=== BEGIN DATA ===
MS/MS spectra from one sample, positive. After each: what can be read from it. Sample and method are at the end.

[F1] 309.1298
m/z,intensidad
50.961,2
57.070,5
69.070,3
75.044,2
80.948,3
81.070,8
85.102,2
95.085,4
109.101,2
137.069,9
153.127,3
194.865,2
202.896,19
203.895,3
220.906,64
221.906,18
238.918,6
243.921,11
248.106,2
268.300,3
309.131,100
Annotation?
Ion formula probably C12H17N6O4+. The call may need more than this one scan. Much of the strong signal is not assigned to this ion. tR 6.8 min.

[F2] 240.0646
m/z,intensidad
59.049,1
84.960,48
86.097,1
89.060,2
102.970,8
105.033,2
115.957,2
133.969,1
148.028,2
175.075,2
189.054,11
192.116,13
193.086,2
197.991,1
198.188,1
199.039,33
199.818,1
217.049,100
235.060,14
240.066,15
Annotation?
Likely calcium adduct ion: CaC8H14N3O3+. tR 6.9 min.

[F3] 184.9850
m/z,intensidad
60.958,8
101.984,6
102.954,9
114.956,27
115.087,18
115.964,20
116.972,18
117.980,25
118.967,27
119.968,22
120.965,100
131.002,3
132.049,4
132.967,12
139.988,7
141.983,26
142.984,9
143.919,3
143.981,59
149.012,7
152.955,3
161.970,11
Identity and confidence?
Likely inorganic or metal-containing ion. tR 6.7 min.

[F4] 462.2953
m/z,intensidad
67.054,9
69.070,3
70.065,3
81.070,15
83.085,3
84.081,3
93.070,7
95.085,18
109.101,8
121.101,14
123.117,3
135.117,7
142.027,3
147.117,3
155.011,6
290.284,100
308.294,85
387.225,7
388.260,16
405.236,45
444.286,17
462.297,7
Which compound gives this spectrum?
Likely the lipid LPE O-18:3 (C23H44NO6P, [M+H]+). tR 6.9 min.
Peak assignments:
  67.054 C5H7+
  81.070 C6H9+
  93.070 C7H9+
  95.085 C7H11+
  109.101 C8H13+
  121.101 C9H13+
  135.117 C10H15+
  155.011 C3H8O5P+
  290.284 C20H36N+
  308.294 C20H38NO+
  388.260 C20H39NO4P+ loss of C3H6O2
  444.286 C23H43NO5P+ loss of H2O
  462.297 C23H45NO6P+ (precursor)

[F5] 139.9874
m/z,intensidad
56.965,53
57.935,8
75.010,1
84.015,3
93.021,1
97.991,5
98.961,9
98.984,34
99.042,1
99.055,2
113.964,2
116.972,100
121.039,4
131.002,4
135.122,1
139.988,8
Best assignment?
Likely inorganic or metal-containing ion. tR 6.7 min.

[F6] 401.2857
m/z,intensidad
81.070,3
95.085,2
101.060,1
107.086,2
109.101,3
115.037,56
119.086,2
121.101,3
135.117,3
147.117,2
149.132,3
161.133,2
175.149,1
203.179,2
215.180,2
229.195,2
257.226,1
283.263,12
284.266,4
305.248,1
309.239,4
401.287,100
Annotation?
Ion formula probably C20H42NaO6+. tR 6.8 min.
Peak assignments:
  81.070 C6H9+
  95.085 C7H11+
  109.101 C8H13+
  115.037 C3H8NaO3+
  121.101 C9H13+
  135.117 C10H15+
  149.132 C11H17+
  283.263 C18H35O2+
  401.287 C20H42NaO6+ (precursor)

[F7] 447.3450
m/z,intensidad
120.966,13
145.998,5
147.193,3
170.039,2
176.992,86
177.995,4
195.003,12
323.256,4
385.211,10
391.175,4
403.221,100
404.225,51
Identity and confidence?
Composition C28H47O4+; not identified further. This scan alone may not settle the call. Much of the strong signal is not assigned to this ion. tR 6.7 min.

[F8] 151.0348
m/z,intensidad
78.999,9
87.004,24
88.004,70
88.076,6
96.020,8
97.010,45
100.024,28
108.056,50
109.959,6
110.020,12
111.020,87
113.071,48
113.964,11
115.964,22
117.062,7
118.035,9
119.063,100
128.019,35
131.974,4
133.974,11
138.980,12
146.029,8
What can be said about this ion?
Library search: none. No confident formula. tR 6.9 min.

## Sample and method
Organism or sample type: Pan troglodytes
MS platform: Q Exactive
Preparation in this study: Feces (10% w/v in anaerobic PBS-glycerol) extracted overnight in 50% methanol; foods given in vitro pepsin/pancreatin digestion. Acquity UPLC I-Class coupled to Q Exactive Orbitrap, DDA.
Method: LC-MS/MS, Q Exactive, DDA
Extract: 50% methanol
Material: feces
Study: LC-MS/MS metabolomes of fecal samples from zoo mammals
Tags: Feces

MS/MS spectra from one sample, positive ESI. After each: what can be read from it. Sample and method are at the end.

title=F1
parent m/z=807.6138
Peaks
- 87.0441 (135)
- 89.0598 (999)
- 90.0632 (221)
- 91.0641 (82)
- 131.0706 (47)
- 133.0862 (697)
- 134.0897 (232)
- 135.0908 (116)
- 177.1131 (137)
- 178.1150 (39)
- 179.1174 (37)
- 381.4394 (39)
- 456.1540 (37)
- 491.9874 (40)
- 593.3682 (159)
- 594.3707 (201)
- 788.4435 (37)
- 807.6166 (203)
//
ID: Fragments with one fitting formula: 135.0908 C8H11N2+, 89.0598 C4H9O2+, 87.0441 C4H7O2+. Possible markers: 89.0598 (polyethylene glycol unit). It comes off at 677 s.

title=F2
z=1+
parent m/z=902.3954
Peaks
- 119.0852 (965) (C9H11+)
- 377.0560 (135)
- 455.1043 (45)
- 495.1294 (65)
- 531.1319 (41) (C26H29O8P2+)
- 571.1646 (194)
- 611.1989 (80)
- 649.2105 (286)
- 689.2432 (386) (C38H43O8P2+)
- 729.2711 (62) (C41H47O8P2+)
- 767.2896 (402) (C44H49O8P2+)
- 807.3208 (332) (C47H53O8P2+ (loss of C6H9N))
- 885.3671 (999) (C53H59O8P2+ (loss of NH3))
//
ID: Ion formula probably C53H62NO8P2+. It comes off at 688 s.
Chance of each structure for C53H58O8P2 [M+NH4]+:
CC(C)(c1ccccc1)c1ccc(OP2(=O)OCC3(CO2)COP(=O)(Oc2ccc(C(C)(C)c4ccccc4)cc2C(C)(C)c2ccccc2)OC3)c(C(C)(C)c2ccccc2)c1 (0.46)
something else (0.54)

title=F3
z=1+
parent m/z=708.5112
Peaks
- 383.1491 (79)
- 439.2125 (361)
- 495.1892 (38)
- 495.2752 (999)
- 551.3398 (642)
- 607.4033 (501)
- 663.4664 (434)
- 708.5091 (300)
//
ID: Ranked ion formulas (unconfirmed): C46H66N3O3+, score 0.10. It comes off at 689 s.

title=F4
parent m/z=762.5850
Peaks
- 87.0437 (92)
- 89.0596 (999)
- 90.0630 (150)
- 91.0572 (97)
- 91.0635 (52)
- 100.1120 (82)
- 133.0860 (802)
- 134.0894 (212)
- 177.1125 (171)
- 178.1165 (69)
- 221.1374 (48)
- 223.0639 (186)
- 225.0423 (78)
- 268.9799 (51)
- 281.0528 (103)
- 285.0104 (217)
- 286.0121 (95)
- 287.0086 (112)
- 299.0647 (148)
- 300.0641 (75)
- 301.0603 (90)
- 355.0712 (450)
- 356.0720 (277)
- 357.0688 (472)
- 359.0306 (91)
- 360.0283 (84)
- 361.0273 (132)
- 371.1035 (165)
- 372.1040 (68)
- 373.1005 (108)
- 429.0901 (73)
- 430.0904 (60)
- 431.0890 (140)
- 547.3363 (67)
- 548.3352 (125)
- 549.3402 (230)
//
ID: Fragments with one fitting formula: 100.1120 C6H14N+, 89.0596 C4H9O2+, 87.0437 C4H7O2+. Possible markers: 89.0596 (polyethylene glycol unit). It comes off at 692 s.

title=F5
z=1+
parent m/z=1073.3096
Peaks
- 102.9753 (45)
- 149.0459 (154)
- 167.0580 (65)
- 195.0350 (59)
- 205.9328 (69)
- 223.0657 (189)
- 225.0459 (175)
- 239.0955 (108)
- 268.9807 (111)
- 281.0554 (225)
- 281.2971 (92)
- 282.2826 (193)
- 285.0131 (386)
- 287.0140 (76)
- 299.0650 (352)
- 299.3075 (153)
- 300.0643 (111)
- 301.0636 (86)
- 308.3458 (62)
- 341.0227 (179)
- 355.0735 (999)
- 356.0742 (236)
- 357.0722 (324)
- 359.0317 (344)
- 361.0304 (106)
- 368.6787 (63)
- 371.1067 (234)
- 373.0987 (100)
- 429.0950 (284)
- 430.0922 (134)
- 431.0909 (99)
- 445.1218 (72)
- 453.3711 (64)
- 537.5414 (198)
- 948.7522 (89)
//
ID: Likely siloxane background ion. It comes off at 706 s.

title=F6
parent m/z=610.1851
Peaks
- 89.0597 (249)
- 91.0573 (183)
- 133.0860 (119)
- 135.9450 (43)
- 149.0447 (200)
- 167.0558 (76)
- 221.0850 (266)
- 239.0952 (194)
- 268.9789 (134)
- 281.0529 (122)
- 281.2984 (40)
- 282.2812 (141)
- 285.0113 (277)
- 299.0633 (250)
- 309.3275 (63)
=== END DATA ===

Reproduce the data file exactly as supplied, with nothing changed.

MS/MS spectra from one sample, positive. After each: what can be read from it. Sample and method are at the end.

[F1] 309.1298
m/z,intensidad
50.961,2
57.070,5
69.070,3
75.044,2
80.948,3
81.070,8
85.102,2
95.085,4
109.101,2
137.069,9
153.127,3
194.865,2
202.896,19
203.895,3
220.906,64
221.906,18
238.918,6
243.921,11
248.106,2
268.300,3
309.131,100
Annotation?
Ion formula probably C12H17N6O4+. The call may need more than this one scan. Much of the strong signal is not assigned to this ion. tR 6.8 min.

[F2] 240.0646
m/z,intensidad
59.049,1
84.960,48
86.097,1
89.060,2
102.970,8
105.033,2
115.957,2
133.969,1
148.028,2
175.075,2
189.054,11
192.116,13
193.086,2
197.991,1
198.188,1
199.039,33
199.818,1
217.049,100
235.060,14
240.066,15
Annotation?
Likely calcium adduct ion: CaC8H14N3O3+. tR 6.9 min.

[F3] 184.9850
m/z,intensidad
60.958,8
101.984,6
102.954,9
114.956,27
115.087,18
115.964,20
116.972,18
117.980,25
118.967,27
119.968,22
120.965,100
131.002,3
132.049,4
132.967,12
139.988,7
141.983,26
142.984,9
143.919,3
143.981,59
149.012,7
152.955,3
161.970,11
Identity and confidence?
Likely inorganic or metal-containing ion. tR 6.7 min.

[F4] 462.2953
m/z,intensidad
67.054,9
69.070,3
70.065,3
81.070,15
83.085,3
84.081,3
93.070,7
95.085,18
109.101,8
121.101,14
123.117,3
135.117,7
142.027,3
147.117,3
155.011,6
290.284,100
308.294,85
387.225,7
388.260,16
405.236,45
444.286,17
462.297,7
Which compound gives this spectrum?
Likely the lipid LPE O-18:3 (C23H44NO6P, [M+H]+). tR 6.9 min.
Peak assignments:
  67.054 C5H7+
  81.070 C6H9+
  93.070 C7H9+
  95.085 C7H11+
  109.101 C8H13+
  121.101 C9H13+
  135.117 C10H15+
  155.011 C3H8O5P+
  290.284 C20H36N+
  308.294 C20H38NO+
  388.260 C20H39NO4P+ loss of C3H6O2
  444.286 C23H43NO5P+ loss of H2O
  462.297 C23H45NO6P+ (precursor)

[F5] 139.9874
m/z,intensidad
56.965,53
57.935,8
75.010,1
84.015,3
93.021,1
97.991,5
98.961,9
98.984,34
99.042,1
99.055,2
113.964,2
116.972,100
121.039,4
131.002,4
135.122,1
139.988,8
Best assignment?
Likely inorganic or metal-containing ion. tR 6.7 min.

[F6] 401.2857
m/z,intensidad
81.070,3
95.085,2
101.060,1
107.086,2
109.101,3
115.037,56
119.086,2
121.101,3
135.117,3
147.117,2
149.132,3
161.133,2
175.149,1
203.179,2
215.180,2
229.195,2
257.226,1
283.263,12
284.266,4
305.248,1
309.239,4
401.287,100
Annotation?
Ion formula probably C20H42NaO6+. tR 6.8 min.
Peak assignments:
  81.070 C6H9+
  95.085 C7H11+
  109.101 C8H13+
  115.037 C3H8NaO3+
  121.101 C9H13+
  135.117 C10H15+
  149.132 C11H17+
  283.263 C18H35O2+
  401.287 C20H42NaO6+ (precursor)

[F7] 447.3450
m/z,intensidad
120.966,13
145.998,5
147.193,3
170.039,2
176.992,86
177.995,4
195.003,12
323.256,4
385.211,10
391.175,4
403.221,100
404.225,51
Identity and confidence?
Composition C28H47O4+; not identified further. This scan alone may not settle the call. Much of the strong signal is not assigned to this ion. tR 6.7 min.

[F8] 151.0348
m/z,intensidad
78.999,9
87.004,24
88.004,70
88.076,6
96.020,8
97.010,45
100.024,28
108.056,50
109.959,6
110.020,12
111.020,87
113.071,48
113.964,11
115.964,22
117.062,7
118.035,9
119.063,100
128.019,35
131.974,4
133.974,11
138.980,12
146.029,8
What can be said about this ion?
Library search: none. No confident formula. tR 6.9 min.

## Sample and method
Organism or sample type: Pan troglodytes
MS platform: Q Exactive
Preparation in this study: Feces (10% w/v in anaerobic PBS-glycerol) extracted overnight in 50% methanol; foods given in vitro pepsin/pancreatin digestion. Acquity UPLC I-Class coupled to Q Exactive Orbitrap, DDA.
Method: LC-MS/MS, Q Exactive, DDA
Extract: 50% methanol
Material: feces
Study: LC-MS/MS metabolomes of fecal samples from zoo mammals
Tags: Feces

MS/MS spectra from one sample, positive ESI. After each: what can be read from it. Sample and method are at the end.

title=F1
parent m/z=807.6138
Peaks
- 87.0441 (135)
- 89.0598 (999)
- 90.0632 (221)
- 91.0641 (82)
- 131.0706 (47)
- 133.0862 (697)
- 134.0897 (232)
- 135.0908 (116)
- 177.1131 (137)
- 178.1150 (39)
- 179.1174 (37)
- 381.4394 (39)
- 456.1540 (37)
- 491.9874 (40)
- 593.3682 (159)
- 594.3707 (201)
- 788.4435 (37)
- 807.6166 (203)
//
ID: Fragments with one fitting formula: 135.0908 C8H11N2+, 89.0598 C4H9O2+, 87.0441 C4H7O2+. Possible markers: 89.0598 (polyethylene glycol unit). It comes off at 677 s.

title=F2
z=1+
parent m/z=902.3954
Peaks
- 119.0852 (965) (C9H11+)
- 377.0560 (135)
- 455.1043 (45)
- 495.1294 (65)
- 531.1319 (41) (C26H29O8P2+)
- 571.1646 (194)
- 611.1989 (80)
- 649.2105 (286)
- 689.2432 (386) (C38H43O8P2+)
- 729.2711 (62) (C41H47O8P2+)
- 767.2896 (402) (C44H49O8P2+)
- 807.3208 (332) (C47H53O8P2+ (loss of C6H9N))
- 885.3671 (999) (C53H59O8P2+ (loss of NH3))
//
ID: Ion formula probably C53H62NO8P2+. It comes off at 688 s.
Chance of each structure for C53H58O8P2 [M+NH4]+:
CC(C)(c1ccccc1)c1ccc(OP2(=O)OCC3(CO2)COP(=O)(Oc2ccc(C(C)(C)c4ccccc4)cc2C(C)(C)c2ccccc2)OC3)c(C(C)(C)c2ccccc2)c1 (0.46)
something else (0.54)

title=F3
z=1+
parent m/z=708.5112
Peaks
- 383.1491 (79)
- 439.2125 (361)
- 495.1892 (38)
- 495.2752 (999)
- 551.3398 (642)
- 607.4033 (501)
- 663.4664 (434)
- 708.5091 (300)
//
ID: Ranked ion formulas (unconfirmed): C46H66N3O3+, score 0.10. It comes off at 689 s.

title=F4
parent m/z=762.5850
Peaks
- 87.0437 (92)
- 89.0596 (999)
- 90.0630 (150)
- 91.0572 (97)
- 91.0635 (52)
- 100.1120 (82)
- 133.0860 (802)
- 134.0894 (212)
- 177.1125 (171)
- 178.1165 (69)
- 221.1374 (48)
- 223.0639 (186)
- 225.0423 (78)
- 268.9799 (51)
- 281.0528 (103)
- 285.0104 (217)
- 286.0121 (95)
- 287.0086 (112)
- 299.0647 (148)
- 300.0641 (75)
- 301.0603 (90)
- 355.0712 (450)
- 356.0720 (277)
- 357.0688 (472)
- 359.0306 (91)
- 360.0283 (84)
- 361.0273 (132)
- 371.1035 (165)
- 372.1040 (68)
- 373.1005 (108)
- 429.0901 (73)
- 430.0904 (60)
- 431.0890 (140)
- 547.3363 (67)
- 548.3352 (125)
- 549.3402 (230)
//
ID: Fragments with one fitting formula: 100.1120 C6H14N+, 89.0596 C4H9O2+, 87.0437 C4H7O2+. Possible markers: 89.0596 (polyethylene glycol unit). It comes off at 692 s.

title=F5
z=1+
parent m/z=1073.3096
Peaks
- 102.9753 (45)
- 149.0459 (154)
- 167.0580 (65)
- 195.0350 (59)
- 205.9328 (69)
- 223.0657 (189)
- 225.0459 (175)
- 239.0955 (108)
- 268.9807 (111)
- 281.0554 (225)
- 281.2971 (92)
- 282.2826 (193)
- 285.0131 (386)
- 287.0140 (76)
- 299.0650 (352)
- 299.3075 (153)
- 300.0643 (111)
- 301.0636 (86)
- 308.3458 (62)
- 341.0227 (179)
- 355.0735 (999)
- 356.0742 (236)
- 357.0722 (324)
- 359.0317 (344)
- 361.0304 (106)
- 368.6787 (63)
- 371.1067 (234)
- 373.0987 (100)
- 429.0950 (284)
- 430.0922 (134)
- 431.0909 (99)
- 445.1218 (72)
- 453.3711 (64)
- 537.5414 (198)
- 948.7522 (89)
//
ID: Likely siloxane background ion. It comes off at 706 s.

title=F6
parent m/z=610.1851
Peaks
- 89.0597 (249)
- 91.0573 (183)
- 133.0860 (119)
- 135.9450 (43)
- 149.0447 (200)
- 167.0558 (76)
- 221.0850 (266)
- 239.0952 (194)
- 268.9789 (134)
- 281.0529 (122)
- 281.2984 (40)
- 282.2812 (141)
- 285.0113 (277)
- 299.0633 (250)
- 309.3275 (63)